Paris to Marrakech: 4 key things to watch at COP 22

Renee Julienne M. Karunungan
'While Paris was considered a success in finally creating an agreement among countries on how to solve the climate crisis, a lot still needs to be done. The Paris Agreement is only the start of a much bigger work that awaits every country'

In December 2015, 196 countries signed the Paris Agreement, which was seen as a momentous event for the climate. After the failure of the Kyoto Protocol, the Paris Agreement is another attempt  by countries at stabilizing global greenhouse gas in the atmosphere and prevent further man-made climate change.

The Paris Agreement has entered into force last November 4, with 100 countries already having ratified it. This is much earlier than was predicted, which was originally thought to be in 2020. Patricia Espinosa, Executive Secretary of the UN Framework Convention on Climate Change (UNFCCC), called this a “historic moment for people everywhere.”

COP 22 has been called the “action COP,” which will deal more on the nitty-gritty details of the agreement and its implementation. Here are 4 things to watch at this year’s Conference of Parties:

1. Adaptation

Most of negotiations have largely concentrated on mitigation, or in lessening carbon emissions. However, developing countries have demanded for adaptation to be given as much importance as mitigation.

In the intercessional negotiations that happened in Bonn in May 2016, the negotiations were delayed for 5 days when developing countries thought the agenda to be lopsided and geared towards mitigation. Countries then called for “balance” of adaptation and mitigation in the discussion and implementation of the Paris Agreement.

Adaptation is crucial for countries like the Philippines who are vulnerable to climate change and are already experiencing climate change impacts. Adaptation also includes a discussion on adaptation finance. 

2. Finance

Speaking of climate finance, it has always been a major issue at the negotiations. During the 2009 COP 15 in Copenhagen, developed countries pledged $100 billion a year for climate finance by 2020. However, there has been no concrete plan on how developed countries will ensure that $100 billion will be available by 2020.

It was only in Paris last year where developed countries were asked for a concrete roadmap to the $100 billion. These funds are expected to be allocated 50% for mitigation and 50% for adaptation. In this COP, developed countries are expected to present this roadmap to $100 billion. 

3. Ambition

Countries have agreed to “pursue efforts to limit the temperature increase even further to 1.5 degrees Celsius.” However, with the current country pledges, the UNFCCC estimates that global temperature will be at 2.7 degrees celsius. Other worst case scenarios point to 3.5 to 4 degrees celsius of global warming above pre-industrial levels.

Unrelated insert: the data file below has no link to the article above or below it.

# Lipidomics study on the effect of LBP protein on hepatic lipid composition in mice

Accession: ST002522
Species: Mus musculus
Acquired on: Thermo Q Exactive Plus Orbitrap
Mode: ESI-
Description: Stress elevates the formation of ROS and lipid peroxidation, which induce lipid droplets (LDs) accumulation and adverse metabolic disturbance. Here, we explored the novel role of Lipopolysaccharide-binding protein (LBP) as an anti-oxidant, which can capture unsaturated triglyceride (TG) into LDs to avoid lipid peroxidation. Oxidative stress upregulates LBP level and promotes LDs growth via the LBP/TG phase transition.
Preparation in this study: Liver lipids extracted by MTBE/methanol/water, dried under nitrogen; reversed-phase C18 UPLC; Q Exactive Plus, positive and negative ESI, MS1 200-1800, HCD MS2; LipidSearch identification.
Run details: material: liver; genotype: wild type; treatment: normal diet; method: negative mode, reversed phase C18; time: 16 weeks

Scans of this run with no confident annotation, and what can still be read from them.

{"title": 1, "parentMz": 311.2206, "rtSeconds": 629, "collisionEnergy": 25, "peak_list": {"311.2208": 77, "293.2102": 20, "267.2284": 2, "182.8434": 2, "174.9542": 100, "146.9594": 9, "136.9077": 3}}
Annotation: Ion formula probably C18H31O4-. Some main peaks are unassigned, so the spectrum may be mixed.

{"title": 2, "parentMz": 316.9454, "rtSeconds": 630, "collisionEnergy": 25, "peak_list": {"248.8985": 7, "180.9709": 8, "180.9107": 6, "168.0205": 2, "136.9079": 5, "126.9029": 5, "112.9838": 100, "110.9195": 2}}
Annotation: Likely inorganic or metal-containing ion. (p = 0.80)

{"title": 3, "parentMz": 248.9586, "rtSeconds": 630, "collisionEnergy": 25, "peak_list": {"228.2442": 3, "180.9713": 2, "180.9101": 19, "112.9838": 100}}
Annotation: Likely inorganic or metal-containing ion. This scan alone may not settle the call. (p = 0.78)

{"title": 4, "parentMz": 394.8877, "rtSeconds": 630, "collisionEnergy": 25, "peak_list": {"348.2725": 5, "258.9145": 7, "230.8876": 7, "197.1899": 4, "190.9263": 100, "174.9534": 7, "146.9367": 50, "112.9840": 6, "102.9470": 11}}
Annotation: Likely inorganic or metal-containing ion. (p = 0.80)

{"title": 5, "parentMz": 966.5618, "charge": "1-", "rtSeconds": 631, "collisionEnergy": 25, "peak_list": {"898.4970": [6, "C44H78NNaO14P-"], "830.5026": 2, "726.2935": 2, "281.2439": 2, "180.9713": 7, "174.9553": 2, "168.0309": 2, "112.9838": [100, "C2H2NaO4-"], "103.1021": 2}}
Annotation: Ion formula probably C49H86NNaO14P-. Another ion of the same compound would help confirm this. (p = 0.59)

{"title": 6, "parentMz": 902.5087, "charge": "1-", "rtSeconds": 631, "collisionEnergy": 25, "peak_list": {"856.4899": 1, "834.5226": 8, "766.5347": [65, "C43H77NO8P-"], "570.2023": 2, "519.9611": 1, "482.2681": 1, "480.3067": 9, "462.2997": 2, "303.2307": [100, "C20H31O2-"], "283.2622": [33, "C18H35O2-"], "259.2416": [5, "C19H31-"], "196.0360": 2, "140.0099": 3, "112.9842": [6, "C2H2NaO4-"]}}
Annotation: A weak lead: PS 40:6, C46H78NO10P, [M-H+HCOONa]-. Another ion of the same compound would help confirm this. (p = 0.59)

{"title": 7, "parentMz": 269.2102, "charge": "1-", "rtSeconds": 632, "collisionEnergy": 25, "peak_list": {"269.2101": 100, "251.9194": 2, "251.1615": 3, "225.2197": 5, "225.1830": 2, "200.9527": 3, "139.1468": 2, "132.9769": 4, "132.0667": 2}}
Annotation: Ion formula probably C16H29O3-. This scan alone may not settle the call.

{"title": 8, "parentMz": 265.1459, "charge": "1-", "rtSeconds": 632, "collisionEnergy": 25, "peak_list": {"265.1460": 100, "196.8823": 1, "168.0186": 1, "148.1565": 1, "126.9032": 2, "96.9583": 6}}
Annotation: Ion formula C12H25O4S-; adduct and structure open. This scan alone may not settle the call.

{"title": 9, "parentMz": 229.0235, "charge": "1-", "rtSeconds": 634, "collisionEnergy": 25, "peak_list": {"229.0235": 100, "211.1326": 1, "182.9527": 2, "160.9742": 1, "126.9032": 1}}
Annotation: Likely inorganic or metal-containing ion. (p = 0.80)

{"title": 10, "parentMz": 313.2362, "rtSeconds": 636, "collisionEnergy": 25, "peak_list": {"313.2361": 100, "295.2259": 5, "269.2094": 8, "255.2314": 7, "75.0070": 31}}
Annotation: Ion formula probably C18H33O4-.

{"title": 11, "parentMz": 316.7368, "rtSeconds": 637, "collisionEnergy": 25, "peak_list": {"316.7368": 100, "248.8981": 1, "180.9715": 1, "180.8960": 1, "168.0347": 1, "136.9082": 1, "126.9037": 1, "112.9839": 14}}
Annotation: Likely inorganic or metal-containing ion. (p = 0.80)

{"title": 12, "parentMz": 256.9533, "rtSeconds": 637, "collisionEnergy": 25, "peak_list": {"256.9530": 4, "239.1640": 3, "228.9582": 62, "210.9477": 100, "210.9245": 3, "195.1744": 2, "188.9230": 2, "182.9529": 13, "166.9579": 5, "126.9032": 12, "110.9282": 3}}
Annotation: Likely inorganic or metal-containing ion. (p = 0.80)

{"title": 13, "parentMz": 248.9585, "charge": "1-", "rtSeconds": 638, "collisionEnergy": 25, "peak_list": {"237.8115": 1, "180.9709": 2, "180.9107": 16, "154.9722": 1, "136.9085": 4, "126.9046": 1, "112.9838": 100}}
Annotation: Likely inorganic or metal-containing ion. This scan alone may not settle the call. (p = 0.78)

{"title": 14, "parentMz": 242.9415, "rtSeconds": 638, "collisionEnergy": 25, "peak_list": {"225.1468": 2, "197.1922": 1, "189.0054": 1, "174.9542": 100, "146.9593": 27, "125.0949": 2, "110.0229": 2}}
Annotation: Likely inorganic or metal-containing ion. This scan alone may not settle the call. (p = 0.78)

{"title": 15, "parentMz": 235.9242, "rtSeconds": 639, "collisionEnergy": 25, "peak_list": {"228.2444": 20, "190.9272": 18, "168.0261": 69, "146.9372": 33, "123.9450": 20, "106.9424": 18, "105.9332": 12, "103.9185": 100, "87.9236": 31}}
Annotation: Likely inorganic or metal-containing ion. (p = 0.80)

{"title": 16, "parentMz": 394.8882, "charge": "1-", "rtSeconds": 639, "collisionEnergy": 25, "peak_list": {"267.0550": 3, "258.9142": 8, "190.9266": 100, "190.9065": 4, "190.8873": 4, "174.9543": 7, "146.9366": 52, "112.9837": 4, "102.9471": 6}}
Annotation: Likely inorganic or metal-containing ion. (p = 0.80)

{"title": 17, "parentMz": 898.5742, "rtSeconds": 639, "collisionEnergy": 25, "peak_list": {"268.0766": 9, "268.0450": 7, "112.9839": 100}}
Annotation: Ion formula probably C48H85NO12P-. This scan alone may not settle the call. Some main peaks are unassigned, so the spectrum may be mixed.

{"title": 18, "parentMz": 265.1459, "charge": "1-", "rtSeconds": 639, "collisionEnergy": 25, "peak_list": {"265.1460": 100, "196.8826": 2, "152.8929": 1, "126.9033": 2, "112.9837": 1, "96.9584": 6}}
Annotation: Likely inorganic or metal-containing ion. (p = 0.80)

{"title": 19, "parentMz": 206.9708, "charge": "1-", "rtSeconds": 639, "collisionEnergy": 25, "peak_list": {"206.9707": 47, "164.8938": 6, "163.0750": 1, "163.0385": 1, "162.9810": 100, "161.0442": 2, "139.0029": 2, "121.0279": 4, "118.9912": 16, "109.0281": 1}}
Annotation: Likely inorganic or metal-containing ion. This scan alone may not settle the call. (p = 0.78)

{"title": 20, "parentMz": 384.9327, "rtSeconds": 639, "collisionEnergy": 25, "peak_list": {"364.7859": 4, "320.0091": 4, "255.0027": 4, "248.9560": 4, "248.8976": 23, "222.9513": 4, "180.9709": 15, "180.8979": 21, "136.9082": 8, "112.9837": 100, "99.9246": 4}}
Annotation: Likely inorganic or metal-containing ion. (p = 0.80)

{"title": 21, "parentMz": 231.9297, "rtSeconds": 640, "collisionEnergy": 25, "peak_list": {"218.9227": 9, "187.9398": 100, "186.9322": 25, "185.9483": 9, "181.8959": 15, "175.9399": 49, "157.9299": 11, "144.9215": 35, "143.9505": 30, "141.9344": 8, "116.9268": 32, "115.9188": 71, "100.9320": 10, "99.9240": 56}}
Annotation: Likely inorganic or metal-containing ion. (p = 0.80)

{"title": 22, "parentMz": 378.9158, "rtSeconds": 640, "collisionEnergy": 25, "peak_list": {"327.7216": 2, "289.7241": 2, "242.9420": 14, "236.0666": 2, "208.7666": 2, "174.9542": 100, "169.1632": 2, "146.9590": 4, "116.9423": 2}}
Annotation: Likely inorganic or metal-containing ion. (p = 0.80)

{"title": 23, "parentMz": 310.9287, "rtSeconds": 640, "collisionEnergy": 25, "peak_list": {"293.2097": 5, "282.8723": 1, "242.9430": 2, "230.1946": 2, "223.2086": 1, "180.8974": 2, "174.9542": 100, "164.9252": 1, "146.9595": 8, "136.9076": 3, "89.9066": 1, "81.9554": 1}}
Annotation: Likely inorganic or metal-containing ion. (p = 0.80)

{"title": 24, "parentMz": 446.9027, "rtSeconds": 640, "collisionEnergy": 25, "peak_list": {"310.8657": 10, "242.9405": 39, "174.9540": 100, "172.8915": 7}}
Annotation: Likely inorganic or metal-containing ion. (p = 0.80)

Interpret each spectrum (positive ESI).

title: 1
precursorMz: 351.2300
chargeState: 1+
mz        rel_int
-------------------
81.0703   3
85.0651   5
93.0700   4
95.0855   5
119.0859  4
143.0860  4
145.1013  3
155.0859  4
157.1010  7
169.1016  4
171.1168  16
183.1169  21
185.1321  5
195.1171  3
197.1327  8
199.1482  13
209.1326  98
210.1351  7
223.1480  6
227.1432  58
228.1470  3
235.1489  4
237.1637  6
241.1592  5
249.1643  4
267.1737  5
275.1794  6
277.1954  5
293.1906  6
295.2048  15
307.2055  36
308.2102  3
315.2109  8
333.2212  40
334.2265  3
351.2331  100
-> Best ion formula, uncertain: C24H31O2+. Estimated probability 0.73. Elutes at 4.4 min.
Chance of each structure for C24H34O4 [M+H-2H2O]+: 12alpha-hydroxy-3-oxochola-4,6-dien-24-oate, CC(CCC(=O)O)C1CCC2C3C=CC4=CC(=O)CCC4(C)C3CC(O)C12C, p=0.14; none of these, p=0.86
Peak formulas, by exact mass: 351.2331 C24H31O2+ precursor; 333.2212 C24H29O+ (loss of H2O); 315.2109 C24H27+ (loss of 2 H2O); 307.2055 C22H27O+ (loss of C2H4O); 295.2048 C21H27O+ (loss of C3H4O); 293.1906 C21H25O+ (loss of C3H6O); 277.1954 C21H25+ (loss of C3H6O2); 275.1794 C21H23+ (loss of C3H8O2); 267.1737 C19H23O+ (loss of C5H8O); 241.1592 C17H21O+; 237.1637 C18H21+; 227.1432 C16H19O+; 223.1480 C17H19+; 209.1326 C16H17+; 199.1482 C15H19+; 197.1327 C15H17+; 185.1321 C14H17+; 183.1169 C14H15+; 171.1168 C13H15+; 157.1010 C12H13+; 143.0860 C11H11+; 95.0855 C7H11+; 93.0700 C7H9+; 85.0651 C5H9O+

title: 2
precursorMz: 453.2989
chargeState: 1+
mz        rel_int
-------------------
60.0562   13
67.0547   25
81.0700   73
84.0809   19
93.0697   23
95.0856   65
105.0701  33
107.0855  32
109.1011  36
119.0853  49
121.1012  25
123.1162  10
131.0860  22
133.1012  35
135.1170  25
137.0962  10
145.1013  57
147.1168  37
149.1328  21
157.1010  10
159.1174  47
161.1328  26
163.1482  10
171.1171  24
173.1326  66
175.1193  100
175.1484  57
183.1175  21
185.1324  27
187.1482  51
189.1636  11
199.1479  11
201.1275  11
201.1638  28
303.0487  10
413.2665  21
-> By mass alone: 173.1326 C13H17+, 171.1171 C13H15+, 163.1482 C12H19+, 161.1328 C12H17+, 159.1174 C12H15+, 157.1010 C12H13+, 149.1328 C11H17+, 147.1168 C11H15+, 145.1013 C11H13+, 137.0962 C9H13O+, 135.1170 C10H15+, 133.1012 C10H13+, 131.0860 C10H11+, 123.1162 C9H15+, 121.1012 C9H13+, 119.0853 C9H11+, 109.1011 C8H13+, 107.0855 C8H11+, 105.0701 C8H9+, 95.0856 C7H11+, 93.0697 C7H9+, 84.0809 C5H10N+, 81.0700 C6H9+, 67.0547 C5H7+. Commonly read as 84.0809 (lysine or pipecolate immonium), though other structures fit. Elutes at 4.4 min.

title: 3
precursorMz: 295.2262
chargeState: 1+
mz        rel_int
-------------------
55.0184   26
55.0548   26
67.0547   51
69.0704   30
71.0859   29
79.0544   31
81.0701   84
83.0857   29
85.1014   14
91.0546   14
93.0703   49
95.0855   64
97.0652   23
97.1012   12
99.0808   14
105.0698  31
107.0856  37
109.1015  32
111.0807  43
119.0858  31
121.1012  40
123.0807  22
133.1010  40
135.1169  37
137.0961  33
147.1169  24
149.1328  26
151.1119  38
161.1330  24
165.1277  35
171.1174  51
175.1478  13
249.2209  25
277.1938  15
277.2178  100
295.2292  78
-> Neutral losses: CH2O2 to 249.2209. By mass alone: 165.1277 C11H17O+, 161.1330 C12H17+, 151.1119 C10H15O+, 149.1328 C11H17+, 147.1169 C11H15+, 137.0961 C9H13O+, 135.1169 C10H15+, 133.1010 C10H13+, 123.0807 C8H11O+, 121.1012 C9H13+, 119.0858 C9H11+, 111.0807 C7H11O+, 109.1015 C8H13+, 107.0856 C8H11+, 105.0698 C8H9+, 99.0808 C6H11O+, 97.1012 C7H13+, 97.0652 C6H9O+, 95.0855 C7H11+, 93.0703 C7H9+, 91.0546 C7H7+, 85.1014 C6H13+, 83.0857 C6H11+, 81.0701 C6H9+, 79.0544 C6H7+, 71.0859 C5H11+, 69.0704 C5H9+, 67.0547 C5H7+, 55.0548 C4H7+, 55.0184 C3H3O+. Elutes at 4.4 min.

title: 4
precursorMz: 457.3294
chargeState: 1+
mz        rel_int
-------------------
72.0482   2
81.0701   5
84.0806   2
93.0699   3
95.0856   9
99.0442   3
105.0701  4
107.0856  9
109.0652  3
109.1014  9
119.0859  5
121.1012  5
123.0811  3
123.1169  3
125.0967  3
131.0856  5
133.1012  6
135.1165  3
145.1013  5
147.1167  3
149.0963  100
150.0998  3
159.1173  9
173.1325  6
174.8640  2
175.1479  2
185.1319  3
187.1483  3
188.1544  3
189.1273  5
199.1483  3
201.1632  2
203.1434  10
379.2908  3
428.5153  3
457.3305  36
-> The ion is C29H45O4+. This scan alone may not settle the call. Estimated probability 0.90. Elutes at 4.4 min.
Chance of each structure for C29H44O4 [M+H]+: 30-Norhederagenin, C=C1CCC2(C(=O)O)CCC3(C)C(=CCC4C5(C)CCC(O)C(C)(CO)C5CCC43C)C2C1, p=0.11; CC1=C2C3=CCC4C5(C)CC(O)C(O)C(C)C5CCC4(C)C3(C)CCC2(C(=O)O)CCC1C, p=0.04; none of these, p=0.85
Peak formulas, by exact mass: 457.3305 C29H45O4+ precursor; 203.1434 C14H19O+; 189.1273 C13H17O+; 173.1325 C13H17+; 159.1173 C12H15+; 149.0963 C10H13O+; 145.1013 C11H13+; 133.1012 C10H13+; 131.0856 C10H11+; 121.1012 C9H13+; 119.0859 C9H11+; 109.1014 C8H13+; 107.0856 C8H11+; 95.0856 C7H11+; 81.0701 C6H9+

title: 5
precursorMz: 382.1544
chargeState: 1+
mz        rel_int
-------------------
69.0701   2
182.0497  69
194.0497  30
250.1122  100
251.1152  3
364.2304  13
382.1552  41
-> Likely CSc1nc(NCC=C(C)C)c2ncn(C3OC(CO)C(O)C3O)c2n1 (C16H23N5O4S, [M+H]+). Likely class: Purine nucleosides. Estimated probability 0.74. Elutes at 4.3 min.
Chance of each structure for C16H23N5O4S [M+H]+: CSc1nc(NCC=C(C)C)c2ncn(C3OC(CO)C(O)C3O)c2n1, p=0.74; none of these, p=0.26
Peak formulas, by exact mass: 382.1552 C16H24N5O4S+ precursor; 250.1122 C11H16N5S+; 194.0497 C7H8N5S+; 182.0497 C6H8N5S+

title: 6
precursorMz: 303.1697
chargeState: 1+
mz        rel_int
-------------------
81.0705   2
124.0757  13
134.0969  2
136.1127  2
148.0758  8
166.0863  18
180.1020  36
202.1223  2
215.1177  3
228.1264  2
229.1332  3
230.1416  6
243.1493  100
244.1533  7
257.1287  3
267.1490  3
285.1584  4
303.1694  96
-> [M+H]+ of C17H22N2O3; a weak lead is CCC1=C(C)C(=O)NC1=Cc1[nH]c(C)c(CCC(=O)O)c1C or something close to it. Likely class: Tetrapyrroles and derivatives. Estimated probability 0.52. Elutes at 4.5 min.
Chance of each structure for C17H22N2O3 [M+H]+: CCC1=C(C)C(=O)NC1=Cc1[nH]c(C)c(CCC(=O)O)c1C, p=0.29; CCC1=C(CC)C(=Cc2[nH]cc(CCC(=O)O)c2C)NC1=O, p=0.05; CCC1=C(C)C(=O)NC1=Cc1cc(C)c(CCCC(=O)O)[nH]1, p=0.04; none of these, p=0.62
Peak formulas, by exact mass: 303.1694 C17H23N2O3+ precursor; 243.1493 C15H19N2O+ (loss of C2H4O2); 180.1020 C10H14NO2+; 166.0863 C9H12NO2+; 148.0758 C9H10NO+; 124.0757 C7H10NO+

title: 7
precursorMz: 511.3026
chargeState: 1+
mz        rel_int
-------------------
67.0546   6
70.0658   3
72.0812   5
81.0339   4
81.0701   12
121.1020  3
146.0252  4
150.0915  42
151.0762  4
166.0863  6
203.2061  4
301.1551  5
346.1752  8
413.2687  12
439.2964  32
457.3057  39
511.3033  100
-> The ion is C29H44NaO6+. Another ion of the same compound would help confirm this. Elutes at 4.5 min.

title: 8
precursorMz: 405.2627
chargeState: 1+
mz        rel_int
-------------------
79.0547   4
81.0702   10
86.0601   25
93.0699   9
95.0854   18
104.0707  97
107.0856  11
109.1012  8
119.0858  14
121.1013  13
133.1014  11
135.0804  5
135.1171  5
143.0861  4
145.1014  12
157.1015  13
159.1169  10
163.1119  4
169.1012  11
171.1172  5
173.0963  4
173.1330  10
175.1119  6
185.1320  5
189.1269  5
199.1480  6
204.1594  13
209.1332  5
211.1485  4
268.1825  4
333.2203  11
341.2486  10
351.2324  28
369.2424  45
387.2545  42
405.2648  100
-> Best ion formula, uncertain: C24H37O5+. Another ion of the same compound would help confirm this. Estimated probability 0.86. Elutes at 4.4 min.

To address this, countries must make better pledges in reducing emissions. In 2018, there will be a pre-stocktake to assess how countries are doing with their pledges, and this will be their chance to update their commitments. The good thing about it is that countries cannot backslide with their pledges and can only submit better commitments from now on.

While this process will be 2 years from now, it is important to make ambition, action, and support required for a 1.5 pathway as key parameters of the 2018 pre-stocktake. Countries are also expected to prepare before 2018 and have their new targets ready by 2018 pre-stocktake.

4. Land rights

Another key topic to look at in this COP will be land rights. Climate scientists such as Bill Hare have presented climate models on how to get to 1.5 degrees, and it includes negative emission technology such as Bio-energy with Carbon Capture and Storage (BECCS). This has been controversial largely because of its implications on land.

The Intergovernmental Panel on Climate Change (IPCC) outlines scenarios requiring between 500 million and 6 billion hectares of land in order to implement this offsetting approach.

Human rights groups inside the negotiations have pointed out that this will mean finding land that will compete with food production and have called this a “false solution.”

While Paris was considered a success in finally creating an agreement among countries on how to solve the climate crisis, a lot still needs to be done. The Paris Agreement is only the start of a much bigger work that awaits every country.

COP 22 will be crucial in laying out a more concrete and detailed plan on how to implement what was agreed on in Paris. Now, the real work begins. –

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